BenQ RD Series monitors target software developers — 16:10 ratio for more verticality

BenQ RD240Q programming monitor
(Image credit: BenQ)

BenQ has announced its new RD Programming Series of monitors. These coder-friendly screens offer standard features like a 16:10 ratio display, Advanced Coding Modes, eye care protection for working at night and "Brightness Intelligence" auto-dimming, anti-glare screen coatings, and ergonomic stands. 

The first in the series is the new RD240Q, a 24.1-inch model with a 2,560 x 1,600 pixels IPS panel.

The new RD Programming Series is the world’s first designed to cater to the specific needs of programmers, reckons BenQ. But before we pick over those special coder-friendly features, we shall look at the basic tech specs of the new RD240Q to see how it stands up on a hardware level.

Based on a 24.1-inch IPS screen, the BenQ RD240Q is pretty small by trending monitor sizes in 2024. However, it offers extra useful verticality by employing 2,560 x 1,600 pixels, and delivers a pixel density of 125ppi. Moreover, at least some of BenQ’s promo materials envision coders using two or three of these displays.

Benq’s RD240Q goes up to 300 nits of brightness, offers a typical 1000:1 contrast, and covers 95% of the DCI-P3 gamut. In terms of performance, we are looking at a max refresh rate of 60 Hz and a response time of 5 ms. These specs are very ordinary. If this was a monitor aimed at casual PC users, only the resolution offered would stand out and we would expect it to be a value-targeted monitor.

So, what has BenQ done to make this a worthwhile choice for programmers? Much of the special coder sauce is in the firmware, offering modes like Coding - Dark Theme, Coding - Light Theme, ePaper, HDR, M-Book, and Cinema. Also, BenQ claims the coding modes offer “crystal clear fonts and improved code differentiation.” We would like to see these claims put to the test in a third-party review.

As part of its MoonHalo experience, BenQ says the RD240Q offers some eye-soothing features that are meant to limit your exposure to blue light and Brightness Intelligence Gen2 auto-dimming of the display to match your environment. A rear LED ring provides adjustable environmental lighting. Flicker-free technology is present too. The anti-glare and anti-reflective features here also sound appealing to for spending a long time concentrating on the screen.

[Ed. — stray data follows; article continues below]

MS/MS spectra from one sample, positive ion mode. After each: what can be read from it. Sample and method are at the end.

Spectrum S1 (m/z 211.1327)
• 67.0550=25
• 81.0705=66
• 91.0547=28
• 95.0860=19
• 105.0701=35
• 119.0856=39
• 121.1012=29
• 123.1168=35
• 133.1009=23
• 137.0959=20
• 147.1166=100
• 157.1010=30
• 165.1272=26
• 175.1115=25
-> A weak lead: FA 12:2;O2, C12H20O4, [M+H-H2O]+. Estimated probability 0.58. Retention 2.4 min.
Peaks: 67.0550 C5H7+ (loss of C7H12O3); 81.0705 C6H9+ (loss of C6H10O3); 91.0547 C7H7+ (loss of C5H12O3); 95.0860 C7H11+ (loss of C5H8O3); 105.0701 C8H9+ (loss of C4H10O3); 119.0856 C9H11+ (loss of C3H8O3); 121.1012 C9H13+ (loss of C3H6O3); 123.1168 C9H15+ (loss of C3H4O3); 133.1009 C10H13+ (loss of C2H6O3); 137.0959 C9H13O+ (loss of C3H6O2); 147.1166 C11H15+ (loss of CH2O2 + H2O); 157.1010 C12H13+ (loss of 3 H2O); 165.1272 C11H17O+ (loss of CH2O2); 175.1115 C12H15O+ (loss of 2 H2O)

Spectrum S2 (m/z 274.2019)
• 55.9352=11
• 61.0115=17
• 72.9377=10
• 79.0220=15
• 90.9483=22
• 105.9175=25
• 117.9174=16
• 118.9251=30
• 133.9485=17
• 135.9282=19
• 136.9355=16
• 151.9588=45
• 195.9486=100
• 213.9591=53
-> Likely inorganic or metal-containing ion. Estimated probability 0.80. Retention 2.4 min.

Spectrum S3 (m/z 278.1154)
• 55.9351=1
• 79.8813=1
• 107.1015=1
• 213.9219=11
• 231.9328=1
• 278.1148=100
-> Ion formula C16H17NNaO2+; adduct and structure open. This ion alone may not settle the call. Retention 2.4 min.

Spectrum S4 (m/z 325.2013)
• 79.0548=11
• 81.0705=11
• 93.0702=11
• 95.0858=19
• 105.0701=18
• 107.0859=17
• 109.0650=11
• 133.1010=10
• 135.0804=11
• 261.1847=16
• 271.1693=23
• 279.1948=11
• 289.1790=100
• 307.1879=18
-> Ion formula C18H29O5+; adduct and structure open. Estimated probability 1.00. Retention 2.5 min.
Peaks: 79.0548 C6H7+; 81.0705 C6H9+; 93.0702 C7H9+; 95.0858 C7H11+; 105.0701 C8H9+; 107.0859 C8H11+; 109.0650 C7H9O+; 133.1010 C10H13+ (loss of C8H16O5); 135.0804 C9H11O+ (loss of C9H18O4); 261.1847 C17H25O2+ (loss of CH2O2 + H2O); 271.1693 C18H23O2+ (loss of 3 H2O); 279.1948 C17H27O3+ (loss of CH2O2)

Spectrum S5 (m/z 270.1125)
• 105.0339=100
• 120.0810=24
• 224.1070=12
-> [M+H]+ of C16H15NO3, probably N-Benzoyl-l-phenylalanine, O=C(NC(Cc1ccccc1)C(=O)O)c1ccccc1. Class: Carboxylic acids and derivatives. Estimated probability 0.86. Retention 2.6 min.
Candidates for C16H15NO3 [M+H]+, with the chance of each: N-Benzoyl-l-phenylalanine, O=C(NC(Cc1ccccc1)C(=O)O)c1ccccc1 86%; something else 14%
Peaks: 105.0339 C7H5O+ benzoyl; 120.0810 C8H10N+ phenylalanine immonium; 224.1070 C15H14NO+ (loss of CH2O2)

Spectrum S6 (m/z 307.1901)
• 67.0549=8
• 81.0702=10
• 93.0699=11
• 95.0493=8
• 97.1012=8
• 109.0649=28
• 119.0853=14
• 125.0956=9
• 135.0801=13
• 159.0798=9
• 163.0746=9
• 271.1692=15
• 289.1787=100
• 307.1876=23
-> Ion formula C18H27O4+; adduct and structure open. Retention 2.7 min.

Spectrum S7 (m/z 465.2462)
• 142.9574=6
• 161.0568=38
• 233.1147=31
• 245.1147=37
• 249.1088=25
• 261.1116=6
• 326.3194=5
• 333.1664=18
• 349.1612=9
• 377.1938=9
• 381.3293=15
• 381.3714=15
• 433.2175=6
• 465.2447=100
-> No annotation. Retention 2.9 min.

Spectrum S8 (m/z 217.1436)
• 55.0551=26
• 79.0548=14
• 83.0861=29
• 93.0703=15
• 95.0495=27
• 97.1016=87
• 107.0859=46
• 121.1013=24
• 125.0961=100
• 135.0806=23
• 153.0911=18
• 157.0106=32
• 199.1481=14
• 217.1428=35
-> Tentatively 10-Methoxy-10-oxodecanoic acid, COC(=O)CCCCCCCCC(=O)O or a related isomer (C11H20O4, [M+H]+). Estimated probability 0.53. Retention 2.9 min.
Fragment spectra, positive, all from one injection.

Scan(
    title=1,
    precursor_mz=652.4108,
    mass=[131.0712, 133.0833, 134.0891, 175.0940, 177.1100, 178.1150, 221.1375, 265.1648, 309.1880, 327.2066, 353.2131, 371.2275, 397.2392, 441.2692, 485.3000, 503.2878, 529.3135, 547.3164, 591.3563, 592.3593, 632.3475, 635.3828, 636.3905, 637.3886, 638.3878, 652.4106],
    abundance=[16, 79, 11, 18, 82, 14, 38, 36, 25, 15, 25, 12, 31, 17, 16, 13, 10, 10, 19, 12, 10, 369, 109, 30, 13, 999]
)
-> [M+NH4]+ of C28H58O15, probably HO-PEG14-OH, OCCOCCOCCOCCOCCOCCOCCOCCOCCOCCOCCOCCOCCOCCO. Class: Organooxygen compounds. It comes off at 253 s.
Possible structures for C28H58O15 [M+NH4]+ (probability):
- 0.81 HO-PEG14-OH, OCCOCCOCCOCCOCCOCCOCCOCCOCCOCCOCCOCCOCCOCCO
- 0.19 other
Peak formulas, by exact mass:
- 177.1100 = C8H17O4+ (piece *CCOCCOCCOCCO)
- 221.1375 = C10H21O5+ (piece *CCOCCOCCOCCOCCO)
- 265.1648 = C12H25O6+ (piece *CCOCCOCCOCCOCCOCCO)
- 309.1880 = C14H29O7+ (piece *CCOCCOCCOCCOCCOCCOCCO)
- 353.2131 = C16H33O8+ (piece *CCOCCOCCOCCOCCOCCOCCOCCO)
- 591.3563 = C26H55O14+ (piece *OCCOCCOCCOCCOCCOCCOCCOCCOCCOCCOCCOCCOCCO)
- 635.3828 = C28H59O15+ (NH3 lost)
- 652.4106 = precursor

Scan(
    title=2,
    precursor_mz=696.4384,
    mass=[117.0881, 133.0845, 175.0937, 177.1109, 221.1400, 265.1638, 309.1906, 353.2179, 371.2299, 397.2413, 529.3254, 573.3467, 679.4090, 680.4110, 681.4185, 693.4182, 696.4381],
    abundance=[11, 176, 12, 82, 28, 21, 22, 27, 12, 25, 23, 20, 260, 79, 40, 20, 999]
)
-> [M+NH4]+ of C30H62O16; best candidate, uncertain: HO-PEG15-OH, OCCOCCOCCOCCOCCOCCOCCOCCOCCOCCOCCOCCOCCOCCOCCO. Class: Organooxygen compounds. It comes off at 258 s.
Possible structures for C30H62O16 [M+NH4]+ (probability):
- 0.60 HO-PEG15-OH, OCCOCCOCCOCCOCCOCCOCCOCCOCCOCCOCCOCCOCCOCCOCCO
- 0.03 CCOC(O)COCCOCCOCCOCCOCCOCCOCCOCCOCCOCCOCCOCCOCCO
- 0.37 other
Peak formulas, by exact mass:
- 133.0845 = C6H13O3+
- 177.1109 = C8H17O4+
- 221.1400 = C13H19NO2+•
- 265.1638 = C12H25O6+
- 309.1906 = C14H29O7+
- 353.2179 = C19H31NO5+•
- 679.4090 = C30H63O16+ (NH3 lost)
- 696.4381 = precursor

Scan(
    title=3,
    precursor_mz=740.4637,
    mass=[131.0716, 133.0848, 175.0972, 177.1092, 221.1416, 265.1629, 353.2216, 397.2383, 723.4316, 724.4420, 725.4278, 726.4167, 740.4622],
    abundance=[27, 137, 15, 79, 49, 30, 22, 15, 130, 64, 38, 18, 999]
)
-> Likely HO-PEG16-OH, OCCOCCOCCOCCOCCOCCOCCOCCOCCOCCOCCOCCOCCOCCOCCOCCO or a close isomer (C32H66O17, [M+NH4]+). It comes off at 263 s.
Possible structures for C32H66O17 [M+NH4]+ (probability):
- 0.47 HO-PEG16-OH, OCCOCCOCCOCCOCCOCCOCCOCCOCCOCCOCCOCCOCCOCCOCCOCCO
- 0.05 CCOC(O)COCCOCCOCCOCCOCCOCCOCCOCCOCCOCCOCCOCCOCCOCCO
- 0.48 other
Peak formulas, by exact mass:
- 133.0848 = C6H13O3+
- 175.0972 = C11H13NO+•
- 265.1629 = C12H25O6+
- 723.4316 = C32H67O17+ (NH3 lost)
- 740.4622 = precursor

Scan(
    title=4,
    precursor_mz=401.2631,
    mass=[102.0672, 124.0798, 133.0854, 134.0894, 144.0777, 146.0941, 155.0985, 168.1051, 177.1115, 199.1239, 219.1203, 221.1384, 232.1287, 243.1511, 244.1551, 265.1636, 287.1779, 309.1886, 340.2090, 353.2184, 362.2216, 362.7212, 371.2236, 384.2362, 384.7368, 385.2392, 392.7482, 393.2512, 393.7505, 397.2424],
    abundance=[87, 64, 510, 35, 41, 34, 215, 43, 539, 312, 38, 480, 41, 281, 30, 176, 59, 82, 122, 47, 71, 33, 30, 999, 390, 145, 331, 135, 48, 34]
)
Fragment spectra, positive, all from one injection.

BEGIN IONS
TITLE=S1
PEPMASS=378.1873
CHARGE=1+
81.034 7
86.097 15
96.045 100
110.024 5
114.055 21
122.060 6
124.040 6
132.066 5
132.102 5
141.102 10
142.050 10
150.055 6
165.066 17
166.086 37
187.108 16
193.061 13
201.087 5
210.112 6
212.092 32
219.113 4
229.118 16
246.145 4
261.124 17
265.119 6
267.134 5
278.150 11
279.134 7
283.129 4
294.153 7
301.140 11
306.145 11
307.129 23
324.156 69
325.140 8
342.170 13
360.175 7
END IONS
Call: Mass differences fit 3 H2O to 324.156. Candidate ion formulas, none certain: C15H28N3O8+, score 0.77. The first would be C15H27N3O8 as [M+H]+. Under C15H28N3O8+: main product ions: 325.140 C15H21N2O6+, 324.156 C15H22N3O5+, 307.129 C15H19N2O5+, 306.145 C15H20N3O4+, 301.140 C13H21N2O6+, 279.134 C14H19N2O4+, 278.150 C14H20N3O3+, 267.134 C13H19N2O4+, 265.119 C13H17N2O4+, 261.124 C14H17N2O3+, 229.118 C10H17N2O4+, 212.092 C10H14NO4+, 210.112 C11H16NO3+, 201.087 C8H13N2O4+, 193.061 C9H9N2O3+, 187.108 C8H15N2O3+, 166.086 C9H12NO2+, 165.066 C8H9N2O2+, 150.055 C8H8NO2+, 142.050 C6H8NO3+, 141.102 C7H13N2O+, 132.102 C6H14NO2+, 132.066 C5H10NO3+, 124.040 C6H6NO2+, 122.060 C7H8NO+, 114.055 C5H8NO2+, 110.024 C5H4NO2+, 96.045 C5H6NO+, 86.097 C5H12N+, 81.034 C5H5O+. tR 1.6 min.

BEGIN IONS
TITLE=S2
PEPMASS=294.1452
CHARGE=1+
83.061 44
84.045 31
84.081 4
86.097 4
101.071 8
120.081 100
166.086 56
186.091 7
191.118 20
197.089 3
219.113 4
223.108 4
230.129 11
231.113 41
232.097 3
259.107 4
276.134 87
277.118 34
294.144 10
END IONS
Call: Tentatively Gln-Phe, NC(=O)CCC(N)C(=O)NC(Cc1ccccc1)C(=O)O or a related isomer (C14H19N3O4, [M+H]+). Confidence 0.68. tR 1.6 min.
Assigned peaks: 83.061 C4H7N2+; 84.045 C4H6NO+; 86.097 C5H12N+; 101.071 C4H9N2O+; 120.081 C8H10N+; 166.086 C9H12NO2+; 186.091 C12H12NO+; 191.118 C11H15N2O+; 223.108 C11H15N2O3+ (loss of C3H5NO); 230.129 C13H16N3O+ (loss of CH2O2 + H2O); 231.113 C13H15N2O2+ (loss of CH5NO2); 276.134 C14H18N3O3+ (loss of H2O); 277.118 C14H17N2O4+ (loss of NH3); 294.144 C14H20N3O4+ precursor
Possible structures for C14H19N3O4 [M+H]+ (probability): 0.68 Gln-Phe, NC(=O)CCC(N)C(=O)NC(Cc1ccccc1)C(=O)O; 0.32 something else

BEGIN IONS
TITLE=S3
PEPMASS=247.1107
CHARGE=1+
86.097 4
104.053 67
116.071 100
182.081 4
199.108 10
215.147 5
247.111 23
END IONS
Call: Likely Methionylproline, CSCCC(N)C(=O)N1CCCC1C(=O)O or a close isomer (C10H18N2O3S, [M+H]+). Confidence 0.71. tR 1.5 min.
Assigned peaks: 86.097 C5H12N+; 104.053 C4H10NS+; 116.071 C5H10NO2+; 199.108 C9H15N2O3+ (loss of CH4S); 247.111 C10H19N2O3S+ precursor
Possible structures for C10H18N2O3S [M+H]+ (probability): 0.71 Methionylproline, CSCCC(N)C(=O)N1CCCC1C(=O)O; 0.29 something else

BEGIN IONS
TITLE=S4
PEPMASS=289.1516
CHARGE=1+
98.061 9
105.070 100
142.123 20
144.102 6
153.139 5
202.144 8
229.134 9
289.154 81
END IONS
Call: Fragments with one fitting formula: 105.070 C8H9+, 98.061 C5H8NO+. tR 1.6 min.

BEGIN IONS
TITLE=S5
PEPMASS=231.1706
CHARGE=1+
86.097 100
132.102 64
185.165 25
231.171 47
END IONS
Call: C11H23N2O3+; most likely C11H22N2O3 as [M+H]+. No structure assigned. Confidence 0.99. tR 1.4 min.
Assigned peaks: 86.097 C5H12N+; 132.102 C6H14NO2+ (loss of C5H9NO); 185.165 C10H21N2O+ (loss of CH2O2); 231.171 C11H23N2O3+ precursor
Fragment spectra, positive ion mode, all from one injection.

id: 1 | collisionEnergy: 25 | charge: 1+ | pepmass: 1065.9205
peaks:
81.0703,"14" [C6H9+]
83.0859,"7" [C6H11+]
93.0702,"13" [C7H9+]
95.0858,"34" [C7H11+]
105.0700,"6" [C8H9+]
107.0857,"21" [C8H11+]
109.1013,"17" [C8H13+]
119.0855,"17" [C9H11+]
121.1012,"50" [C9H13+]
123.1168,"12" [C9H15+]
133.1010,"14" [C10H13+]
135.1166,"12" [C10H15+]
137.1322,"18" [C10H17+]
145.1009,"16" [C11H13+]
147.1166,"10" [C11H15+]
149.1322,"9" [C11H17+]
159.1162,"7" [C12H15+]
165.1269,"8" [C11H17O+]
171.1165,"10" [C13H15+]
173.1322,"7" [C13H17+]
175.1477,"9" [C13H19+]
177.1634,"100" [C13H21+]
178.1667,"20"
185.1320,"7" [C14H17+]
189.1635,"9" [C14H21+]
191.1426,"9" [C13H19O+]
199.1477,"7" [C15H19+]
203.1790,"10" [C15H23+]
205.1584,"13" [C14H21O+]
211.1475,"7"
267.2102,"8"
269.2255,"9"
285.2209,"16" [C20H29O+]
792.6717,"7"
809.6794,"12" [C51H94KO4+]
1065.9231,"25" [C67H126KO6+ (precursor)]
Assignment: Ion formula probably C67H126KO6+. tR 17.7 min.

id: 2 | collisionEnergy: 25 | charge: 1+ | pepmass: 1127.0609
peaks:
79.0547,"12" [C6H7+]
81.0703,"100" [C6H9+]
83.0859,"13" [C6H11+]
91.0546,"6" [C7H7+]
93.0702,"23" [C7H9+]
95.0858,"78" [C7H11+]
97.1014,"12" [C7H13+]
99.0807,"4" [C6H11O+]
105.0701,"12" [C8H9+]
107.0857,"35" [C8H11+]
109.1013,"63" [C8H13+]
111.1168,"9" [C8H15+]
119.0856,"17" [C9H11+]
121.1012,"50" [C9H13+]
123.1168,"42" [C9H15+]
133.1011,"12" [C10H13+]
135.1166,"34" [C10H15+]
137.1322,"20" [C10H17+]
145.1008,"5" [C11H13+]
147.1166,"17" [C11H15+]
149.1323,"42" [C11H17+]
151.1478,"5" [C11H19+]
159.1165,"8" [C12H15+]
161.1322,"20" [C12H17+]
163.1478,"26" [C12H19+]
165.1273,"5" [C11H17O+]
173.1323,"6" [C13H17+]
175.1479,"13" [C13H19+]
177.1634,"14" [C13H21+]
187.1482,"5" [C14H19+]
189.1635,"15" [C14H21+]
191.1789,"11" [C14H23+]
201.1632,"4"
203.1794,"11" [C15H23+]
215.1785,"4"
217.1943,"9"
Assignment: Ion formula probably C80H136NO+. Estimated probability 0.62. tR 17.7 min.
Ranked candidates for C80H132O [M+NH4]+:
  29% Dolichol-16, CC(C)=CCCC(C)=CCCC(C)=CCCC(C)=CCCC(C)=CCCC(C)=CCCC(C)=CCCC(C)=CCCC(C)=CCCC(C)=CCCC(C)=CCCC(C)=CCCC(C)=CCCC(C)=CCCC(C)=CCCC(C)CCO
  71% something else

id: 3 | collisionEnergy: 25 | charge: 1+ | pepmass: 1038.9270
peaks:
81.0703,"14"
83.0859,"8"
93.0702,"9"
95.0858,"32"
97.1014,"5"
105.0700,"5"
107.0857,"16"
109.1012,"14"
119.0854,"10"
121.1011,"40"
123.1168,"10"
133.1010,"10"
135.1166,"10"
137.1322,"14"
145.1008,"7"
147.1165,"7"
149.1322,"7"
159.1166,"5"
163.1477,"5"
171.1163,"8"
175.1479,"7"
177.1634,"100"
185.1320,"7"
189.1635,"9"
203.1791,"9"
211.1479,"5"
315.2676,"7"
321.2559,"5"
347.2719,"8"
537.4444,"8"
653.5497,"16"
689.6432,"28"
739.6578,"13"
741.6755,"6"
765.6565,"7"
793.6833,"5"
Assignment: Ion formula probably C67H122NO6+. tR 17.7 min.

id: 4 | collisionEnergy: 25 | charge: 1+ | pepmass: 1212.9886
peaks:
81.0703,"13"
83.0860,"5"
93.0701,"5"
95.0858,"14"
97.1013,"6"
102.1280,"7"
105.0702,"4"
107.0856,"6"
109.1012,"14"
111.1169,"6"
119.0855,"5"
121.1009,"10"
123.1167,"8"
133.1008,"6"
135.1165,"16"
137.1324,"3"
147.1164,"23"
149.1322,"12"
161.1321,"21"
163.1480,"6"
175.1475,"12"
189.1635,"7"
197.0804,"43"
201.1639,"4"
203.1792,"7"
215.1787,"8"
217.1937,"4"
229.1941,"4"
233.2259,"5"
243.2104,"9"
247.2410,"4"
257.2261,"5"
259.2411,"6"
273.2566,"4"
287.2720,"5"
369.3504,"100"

BenQ provides a stand that offers tilt (-5 degrees - 20 degrees), swivel (15 degrees/ 15 degrees), pivot, and height (110 mm) adjustments. If you pivot the display it is smart enough to auto-rotate. If you don’t like or need the stand, the monitor comes with 100 x 100 VESA mounting holes. Display Pilot 2 software is also provided for display adjustments and management.

The port selection seems adequate. Users get one each of HDMI 2.0, DP 1.4, and USB -C (daisy chainable). As well as offering display connectivity the USB-C can provide power and data transfer. BenQ’s RD240Q can provide three USB-A outs and one USB-C out, offering hub functionality. There is a headphone jack and a pair of 2W built-in speakers.

We don’t have BenQ RD240Q pricing and retail availability details at the time of writing. Coming soon to the RD Programming Series will be a pair of larger screen options, specifically the 28-inch 4K+ RD280U/UA, and 31/5-inch 4K+ RD320U/UA.

Mark Tyson
Freelance News Writer

Mark Tyson is a Freelance News Writer at Tom's Hardware US. He enjoys covering the full breadth of PC tech; from business and semiconductor design to products approaching the edge of reason.

  • helper800
    If this is more than 180 dollars it's not going to sell many units.
  • derekullo
    A monitor able to show a black background with teal code ... woah !
  • BillyBuerger
    I don't know that I really care much about the "coding" features of the monitors. But, anything to have more 16:10 monitor options is nice to see. And supports daisy chain is supper helpful for multi-monitor setups. We've been using Dell for many years as it's been one of the only option for 16:10 monitors with daisy chain. These usually cost > $300. So if these are less than that, I could definitely see these as an option. Assuming the 28" 4K+ is also 16:10, that would be the only option for something like that. I'm going to keep an eye on these.
  • Notton
    I'm disappointed LG Dualup didn't catch on. That was the ultimate monitor for productivity.
    It had a 16:18 2560x2880 panel.
    You didn't have to worry about text looking weird in windows due to pixel orientation.